Elmer Schönberger was born in Utrecht on January 1, 1950.
“Writer, composer, musicologist” is the most concise biographical summary Elmer Schönberger is inclined to assign himself, although the order has the habit of changing.
Schönberger studied piano at the Royal Conservatory in The Hague, with Jan de Man and Gérard van Blerk and musicology at the University in Utrecht. He graduated with theses on Stravinsky and on interdisciplinary aspects of musicology.
He continued studying composition privately with Escher and after his death sat on the Escher Committee, devoted to the promotion of his music. In 1985, he co-published an edition of Escher’s Debussy lectures (Debussy. Actueel verleden).
From 1982, he wrote the column “Het Gebroken Oor” for Vrij Nederland. In that period he also contributed to a wide range of books and journals, including Key Notes – Musical Life in the Netherlands, where he served as editor and, later, editor-in-chief from 1975-1987.
In “Histoire d’Oor” (1993) – an essay in book form about his career as professional listener – he portrays the Utrecht Institute for Musicology in the period 1968-1974 as a world mired in the middle ages.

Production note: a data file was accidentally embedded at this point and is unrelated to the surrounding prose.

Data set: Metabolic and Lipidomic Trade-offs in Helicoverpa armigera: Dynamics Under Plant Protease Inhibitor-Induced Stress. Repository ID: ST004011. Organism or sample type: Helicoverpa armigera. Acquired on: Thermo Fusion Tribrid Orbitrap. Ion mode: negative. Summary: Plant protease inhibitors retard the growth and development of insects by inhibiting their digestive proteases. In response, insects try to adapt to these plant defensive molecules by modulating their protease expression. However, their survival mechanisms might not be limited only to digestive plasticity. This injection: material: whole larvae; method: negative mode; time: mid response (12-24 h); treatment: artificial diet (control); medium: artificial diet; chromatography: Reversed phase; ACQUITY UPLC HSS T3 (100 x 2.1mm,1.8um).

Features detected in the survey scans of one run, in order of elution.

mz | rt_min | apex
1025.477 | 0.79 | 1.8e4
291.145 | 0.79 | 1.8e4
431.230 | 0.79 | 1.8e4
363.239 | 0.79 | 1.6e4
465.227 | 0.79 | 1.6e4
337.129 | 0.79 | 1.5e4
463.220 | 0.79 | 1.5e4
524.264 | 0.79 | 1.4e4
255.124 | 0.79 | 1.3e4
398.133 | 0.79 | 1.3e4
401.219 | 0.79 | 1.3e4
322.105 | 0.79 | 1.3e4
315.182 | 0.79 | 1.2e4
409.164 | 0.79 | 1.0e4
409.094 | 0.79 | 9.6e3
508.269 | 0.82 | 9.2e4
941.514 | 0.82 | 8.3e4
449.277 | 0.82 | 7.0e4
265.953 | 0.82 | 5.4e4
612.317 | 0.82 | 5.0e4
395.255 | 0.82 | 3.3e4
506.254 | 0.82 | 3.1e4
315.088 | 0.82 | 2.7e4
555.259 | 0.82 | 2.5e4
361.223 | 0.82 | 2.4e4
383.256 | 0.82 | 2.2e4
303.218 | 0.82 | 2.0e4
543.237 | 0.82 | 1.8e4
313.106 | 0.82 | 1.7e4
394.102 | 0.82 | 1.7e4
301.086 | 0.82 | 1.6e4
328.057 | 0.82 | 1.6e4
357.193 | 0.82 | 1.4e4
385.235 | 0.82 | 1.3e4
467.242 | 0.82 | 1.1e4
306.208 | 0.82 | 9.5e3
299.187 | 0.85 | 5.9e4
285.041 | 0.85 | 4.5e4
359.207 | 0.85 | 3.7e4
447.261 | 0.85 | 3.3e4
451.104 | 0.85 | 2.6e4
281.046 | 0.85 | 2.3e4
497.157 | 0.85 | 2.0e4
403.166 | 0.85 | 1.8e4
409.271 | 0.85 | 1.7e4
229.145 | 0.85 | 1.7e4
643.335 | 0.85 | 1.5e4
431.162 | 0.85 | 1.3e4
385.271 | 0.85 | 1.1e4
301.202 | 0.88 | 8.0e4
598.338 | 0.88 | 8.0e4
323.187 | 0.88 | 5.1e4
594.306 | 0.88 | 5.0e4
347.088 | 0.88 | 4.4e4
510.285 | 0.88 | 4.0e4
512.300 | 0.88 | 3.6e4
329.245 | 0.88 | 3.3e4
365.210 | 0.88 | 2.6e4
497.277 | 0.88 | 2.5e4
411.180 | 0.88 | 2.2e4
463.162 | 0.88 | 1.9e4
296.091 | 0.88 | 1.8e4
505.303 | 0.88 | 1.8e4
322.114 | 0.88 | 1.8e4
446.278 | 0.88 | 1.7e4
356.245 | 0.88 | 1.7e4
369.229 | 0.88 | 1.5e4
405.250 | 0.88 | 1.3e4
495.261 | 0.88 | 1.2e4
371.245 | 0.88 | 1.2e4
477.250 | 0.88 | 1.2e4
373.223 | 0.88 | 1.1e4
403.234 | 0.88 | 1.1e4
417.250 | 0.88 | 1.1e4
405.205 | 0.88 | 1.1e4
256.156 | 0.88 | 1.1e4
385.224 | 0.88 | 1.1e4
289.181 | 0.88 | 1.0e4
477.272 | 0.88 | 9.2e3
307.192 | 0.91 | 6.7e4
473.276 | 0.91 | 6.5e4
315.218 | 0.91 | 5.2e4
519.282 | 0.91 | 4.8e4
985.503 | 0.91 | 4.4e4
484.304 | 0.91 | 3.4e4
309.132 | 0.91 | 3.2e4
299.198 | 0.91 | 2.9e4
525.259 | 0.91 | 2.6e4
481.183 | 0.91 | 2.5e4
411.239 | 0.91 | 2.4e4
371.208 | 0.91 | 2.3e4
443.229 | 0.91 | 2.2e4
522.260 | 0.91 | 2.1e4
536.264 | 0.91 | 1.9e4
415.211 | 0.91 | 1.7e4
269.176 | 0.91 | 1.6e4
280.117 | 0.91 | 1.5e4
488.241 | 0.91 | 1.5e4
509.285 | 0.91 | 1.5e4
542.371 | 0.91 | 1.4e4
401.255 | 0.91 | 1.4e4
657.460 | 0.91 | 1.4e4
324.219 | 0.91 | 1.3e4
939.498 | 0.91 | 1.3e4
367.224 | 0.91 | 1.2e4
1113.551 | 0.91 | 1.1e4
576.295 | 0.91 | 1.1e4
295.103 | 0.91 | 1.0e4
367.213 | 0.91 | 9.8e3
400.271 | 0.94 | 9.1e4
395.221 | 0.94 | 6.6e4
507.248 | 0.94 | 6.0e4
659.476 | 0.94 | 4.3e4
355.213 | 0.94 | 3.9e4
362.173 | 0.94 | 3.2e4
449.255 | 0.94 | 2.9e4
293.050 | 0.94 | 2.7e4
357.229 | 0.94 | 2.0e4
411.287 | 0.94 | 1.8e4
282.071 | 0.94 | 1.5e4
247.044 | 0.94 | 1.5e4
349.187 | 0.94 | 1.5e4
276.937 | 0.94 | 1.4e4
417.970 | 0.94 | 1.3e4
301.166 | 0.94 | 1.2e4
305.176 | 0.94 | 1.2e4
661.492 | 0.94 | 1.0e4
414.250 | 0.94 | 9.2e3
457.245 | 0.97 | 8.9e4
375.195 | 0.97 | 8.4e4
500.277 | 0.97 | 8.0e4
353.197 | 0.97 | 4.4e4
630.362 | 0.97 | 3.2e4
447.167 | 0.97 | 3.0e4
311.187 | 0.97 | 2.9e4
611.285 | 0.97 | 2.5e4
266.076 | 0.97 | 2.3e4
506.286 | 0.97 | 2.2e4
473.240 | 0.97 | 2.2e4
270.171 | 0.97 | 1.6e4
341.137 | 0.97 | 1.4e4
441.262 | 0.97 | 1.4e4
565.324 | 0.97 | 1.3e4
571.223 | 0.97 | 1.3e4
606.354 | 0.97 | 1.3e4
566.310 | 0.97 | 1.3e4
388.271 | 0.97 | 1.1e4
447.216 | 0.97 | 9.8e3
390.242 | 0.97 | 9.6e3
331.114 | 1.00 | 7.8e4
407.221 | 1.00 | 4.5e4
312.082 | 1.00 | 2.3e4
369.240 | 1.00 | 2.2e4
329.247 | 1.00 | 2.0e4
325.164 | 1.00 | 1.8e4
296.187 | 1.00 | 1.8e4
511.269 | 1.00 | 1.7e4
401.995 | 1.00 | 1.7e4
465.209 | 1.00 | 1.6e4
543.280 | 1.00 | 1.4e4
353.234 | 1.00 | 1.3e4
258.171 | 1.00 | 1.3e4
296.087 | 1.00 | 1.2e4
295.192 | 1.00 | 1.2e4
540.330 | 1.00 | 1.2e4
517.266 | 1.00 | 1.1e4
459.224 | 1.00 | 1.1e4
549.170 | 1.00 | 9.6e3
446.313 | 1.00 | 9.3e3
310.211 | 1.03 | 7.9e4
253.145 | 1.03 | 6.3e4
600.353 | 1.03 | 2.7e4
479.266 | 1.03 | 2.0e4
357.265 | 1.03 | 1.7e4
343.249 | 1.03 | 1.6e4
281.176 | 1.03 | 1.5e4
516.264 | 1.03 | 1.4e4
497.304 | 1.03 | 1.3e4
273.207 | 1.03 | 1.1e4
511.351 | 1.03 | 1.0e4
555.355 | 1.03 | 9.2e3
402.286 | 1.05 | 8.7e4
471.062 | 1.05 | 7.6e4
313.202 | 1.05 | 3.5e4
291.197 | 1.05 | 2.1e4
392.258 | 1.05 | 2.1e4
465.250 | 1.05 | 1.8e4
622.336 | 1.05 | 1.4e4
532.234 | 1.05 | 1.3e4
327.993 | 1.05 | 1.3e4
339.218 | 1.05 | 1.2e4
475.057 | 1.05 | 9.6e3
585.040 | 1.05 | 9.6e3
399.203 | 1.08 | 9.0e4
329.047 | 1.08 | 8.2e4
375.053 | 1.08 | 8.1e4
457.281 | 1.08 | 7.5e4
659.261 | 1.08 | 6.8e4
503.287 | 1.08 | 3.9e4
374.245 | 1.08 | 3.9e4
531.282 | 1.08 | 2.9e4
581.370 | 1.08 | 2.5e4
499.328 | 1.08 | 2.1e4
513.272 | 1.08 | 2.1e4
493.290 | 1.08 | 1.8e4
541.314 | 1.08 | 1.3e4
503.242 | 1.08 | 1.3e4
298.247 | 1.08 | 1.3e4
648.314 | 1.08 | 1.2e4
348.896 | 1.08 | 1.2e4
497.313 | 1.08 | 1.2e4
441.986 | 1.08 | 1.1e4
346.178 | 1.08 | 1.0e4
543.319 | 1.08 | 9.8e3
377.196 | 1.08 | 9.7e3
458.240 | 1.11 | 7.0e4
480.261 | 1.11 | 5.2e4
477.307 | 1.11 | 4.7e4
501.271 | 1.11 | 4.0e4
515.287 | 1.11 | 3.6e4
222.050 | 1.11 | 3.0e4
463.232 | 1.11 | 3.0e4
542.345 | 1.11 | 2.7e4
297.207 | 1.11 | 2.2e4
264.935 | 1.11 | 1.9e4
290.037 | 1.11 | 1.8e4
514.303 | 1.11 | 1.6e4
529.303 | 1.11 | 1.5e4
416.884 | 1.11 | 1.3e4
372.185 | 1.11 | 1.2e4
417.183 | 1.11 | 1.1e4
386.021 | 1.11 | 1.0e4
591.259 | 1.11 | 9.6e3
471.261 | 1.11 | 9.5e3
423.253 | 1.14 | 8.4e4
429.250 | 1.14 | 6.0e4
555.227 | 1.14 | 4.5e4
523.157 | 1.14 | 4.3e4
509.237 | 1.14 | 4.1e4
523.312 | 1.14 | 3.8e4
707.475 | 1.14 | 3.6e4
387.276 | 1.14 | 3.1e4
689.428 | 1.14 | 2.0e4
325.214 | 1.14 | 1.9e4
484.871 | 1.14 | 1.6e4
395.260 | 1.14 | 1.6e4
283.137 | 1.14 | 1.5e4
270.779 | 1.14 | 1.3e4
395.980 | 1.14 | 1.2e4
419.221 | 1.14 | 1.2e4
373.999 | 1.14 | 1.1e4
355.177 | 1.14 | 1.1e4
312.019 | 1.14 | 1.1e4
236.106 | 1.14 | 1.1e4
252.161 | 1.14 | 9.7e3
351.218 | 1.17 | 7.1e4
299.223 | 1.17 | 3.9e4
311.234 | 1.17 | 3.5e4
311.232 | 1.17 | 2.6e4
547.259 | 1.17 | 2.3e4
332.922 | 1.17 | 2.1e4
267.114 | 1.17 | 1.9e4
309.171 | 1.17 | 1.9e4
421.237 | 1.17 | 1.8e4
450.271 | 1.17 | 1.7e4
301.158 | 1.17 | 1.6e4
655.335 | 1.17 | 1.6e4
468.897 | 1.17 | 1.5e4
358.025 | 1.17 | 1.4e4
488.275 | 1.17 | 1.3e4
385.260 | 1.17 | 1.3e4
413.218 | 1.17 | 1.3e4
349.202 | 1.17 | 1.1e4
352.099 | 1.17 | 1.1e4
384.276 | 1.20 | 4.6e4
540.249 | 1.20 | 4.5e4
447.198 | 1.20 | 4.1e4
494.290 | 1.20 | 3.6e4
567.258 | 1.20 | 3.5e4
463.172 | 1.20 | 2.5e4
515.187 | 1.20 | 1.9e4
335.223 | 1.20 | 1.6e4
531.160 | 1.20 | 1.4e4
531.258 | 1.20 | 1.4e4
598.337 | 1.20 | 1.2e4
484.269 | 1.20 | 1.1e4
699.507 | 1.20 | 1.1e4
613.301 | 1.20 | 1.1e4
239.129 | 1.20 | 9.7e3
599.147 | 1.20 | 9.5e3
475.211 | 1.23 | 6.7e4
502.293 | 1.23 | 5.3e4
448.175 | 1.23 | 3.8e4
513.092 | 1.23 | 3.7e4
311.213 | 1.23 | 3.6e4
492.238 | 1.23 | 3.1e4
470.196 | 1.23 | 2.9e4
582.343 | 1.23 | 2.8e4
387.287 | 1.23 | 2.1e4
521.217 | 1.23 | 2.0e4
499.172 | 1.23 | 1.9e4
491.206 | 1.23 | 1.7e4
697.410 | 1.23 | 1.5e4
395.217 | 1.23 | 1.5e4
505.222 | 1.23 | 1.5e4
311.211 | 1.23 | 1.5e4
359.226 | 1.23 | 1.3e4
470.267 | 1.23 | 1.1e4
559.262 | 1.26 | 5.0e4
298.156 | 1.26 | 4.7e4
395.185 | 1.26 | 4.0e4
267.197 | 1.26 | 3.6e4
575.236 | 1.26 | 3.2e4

His longstanding love affair with the music of Stravinsky resulted in “Het apollinisch uurwerk. Over Stravinsky” (1983, together with Louis Andriessen), which Richard Taruskin described as “the one book about Stravinsky Stravinsky would have liked.” The English translation appeared in 1989 and the Russian version in 2003.
Until the mid-1990s the focus of Schönberger’s work lay primarily in musicography, alternately combined with activities such as conservatory lecturer, programmer at the Holland Festival (he introduced the Russian composers Gubaidulina and Ustvolskaya to Dutch audiences) and – until the present day – advisor to the Schoenberg Ensemble. For this ensemble he made an adaptation of Darius Milhaud “Saudades do Brazil” (1921/1990).
Schönberger made his literary debut in 2003 with the novel “Vic, met name”. “Vuursteens vleugels” (2009), his second novel, is, like his composition ‘Dovemansoren’, a spinoff on his play ‘Dovemansoren’.
On recommendation of Herman Strategier, his theory teacher, he composed his first “official” composition ‘Chasse à l’enfant’ (1971), for the International Choir Festival.
As a composer Schönberger has manifested himself primarily in the theatre (the music theatre work ‘Verhuisbericht’ in 1983, incidental stage music), until he returned to the concert hall in 1997 with ‘En nergens Bach’. A lifelong love of the theatre and for just the right word inspired him to write a number of plays, including ‘Kwartetten’ (1999), about a string quartet and played by four actors and a string quartet.
His most recent works include:
- ‘Caliban Sings‘ (Three Songs from William Shakespeare’s The Tempest) for mezzo-soprano and ensemble;
- ‘Tempo impetuoso d’estate sull’ esempio di Vivaldi‘: for ensemble;
- ‘Solemn and Strange Music‘: for ensemble;
- ‘Nobodyes Gigge‘: for ensemble.
In 1990 he was awarded the Pierre Bayle Prize for music criticism.